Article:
"Good afternoon, Mrs. Walldrip. Thank you for the compliment. I am selling my home-made brownies -- baked fresh this morning! -- to earn both my Cooking Confections Badge and my Young Entrepreneur Badge. An entrepreneur is 'a person who organizes, operates, and assumes the risk for a business venture,' according to The American Heritage Dictionary."

"Ah, yes, thank you for that information, but I already know what an entrepreneur is, dear."

"Yes, well, Mrs. Walldrip, and I prefer people call me Patricia, not Trish. I have ten delicious home-baked brownies for sale today for only $1.00 each. How many would you like? Five, or all ten?"

"Thank you for the offer, Patricia, but we don't have much of a sweet tooth in this house, so . . . "

"So you only want -- how many then? Four? Six?"

"No, honey, we don't want any. But I wish you the best of luck selling them! Perhaps the Greenbriars down the street would like them? All those kids -- surely they'll snap those brownies right up!"

"I've already been there, and they only took ten. I doubt they would want ten more. How about you take three -- one for you, one for Mr. Walldrip, and one for Winona? A wholesome home-made delicious brownie might help her with her, uh, studies."

"Patricia, thanks for your, uh, concern, but no thanks."

At this point, Patricia gave Mrs. Walldrip her "hard squint" -- which she had overheard her teachers call her "icy dagger eyes." It usually worked to break down any opponent. Mrs. Walldrip merely smiled and began to close the door. Patricia stuck her foot in the doorway, preventing Mrs. Walldrip from shutting the door.

"Now, Patricia, that's not very nice, and it's not going to convince me to buy your brownies. Please remove your foot and be on your way."

"But Mrs. Walldrop, er, -drip, I baked these myself this morning! I have to sell ten more to get my badge! You have to buy my brownies! You have to! Pleeeeeaaassse?"

"Child, I do not have to do anything. I am, however, about to call your parents if you do not leave. Right. This. Minute."

"My parents are asleep. They won't answer the phone. Please buy my brownies! All I need is ten dollars! I have to get my badges!"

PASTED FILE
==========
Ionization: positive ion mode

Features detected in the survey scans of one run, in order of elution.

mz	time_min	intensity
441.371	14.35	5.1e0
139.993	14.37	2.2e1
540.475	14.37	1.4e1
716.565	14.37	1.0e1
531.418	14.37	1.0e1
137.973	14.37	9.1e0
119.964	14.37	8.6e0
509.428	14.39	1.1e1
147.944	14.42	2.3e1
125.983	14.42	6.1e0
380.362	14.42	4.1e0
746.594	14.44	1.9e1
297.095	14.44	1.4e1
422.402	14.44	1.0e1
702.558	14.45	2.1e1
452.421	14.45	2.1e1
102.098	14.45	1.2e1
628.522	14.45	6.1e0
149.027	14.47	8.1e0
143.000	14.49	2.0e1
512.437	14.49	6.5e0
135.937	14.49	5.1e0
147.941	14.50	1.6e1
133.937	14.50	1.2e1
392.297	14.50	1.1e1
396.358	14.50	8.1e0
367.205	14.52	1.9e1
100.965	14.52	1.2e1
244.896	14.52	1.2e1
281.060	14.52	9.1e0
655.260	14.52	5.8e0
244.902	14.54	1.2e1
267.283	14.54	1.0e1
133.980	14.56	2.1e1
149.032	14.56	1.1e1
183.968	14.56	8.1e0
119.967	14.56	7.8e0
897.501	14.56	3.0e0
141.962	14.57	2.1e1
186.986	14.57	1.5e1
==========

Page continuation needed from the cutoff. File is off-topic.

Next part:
"No."

Here, Mrs. Walldrip took her own foot and began slowly pushing Patricia's foot out of the doorway. Patricia turned bright red with indignation. She dropped her basket of brownies and raised her clenched fists up to her head.

"They. Are. Delicious! Buy. My. Brownies!"

"No."

Patricia grabbed her own pigtails and pulled them up like horns.

"Ten brownies. Ten Dollars!"

"No."

Upon the utterance, again, of this dreadful word, Patricia's plain brown eyes hardened into onyx. Her fingernails extended into silvery talons, her skin hardened into scales. Her shoulder blades protruded through the back of her uniform, quickly tearing the olive-green fabric, and sprouted into thin, leathery wings. Her stiff smile stretched into a grimace, and from a grimace into venom-dripping death's head grin.

Mrs. Waldrip, being ever so diplomatic, chose not to notice Patricia's transformation.

Smoke curled from the corners of Patricia's lips as she said, "How about ten brownies for eight dollars?"

"Ten for five."

Patricia hissed steam like an angry little tea kettle.

"Ten for seven."

"Ten for six. Last offer."

"Fine."

Patricia picked up her brownie basket. She counted out Mrs. Walldrip's ten brownies as Mrs. Walldrip counted out six dollars.

"It was a pleasure doing business with you, Patricia."

"Indeed. Thank you for your patronage."

Patricia turned on her heel and trudged away. By the time she reached the street, she was merely a scowling, ten year old girl again.

Mrs. Walldrip quietly closed the front door, and looking through the sheer curtains of the front window, watched the little aspiring entrepreneur recede into the green suburban twilight. She smoothed her hair, arched her back, and sighed as the fabric of her house-coat ripped. The woman laughed to herself at the insolence of some kids these days! She nibbled absent-mindedly on one of those darned brownies -- actually, they were quite tasty -- and with a sharpened coppery talon, blissfully scratched that hard-to-reach spot on one of her own leathery wings.


Hillary is editor for Subsynchronous Press (subsyncpress.wordpress.com), publisher of two small press poetry journals (The Laughing Dog, and Veil: Journal of Darker Musings). Her fiction has appeared recently in Midnight Screaming and Twisted Dreams. Visit, if you dare, her on-going post-apocalyptic fiction blog, ReAnimated Girlfriend, at reanimatedgirlfriend.wordpress.com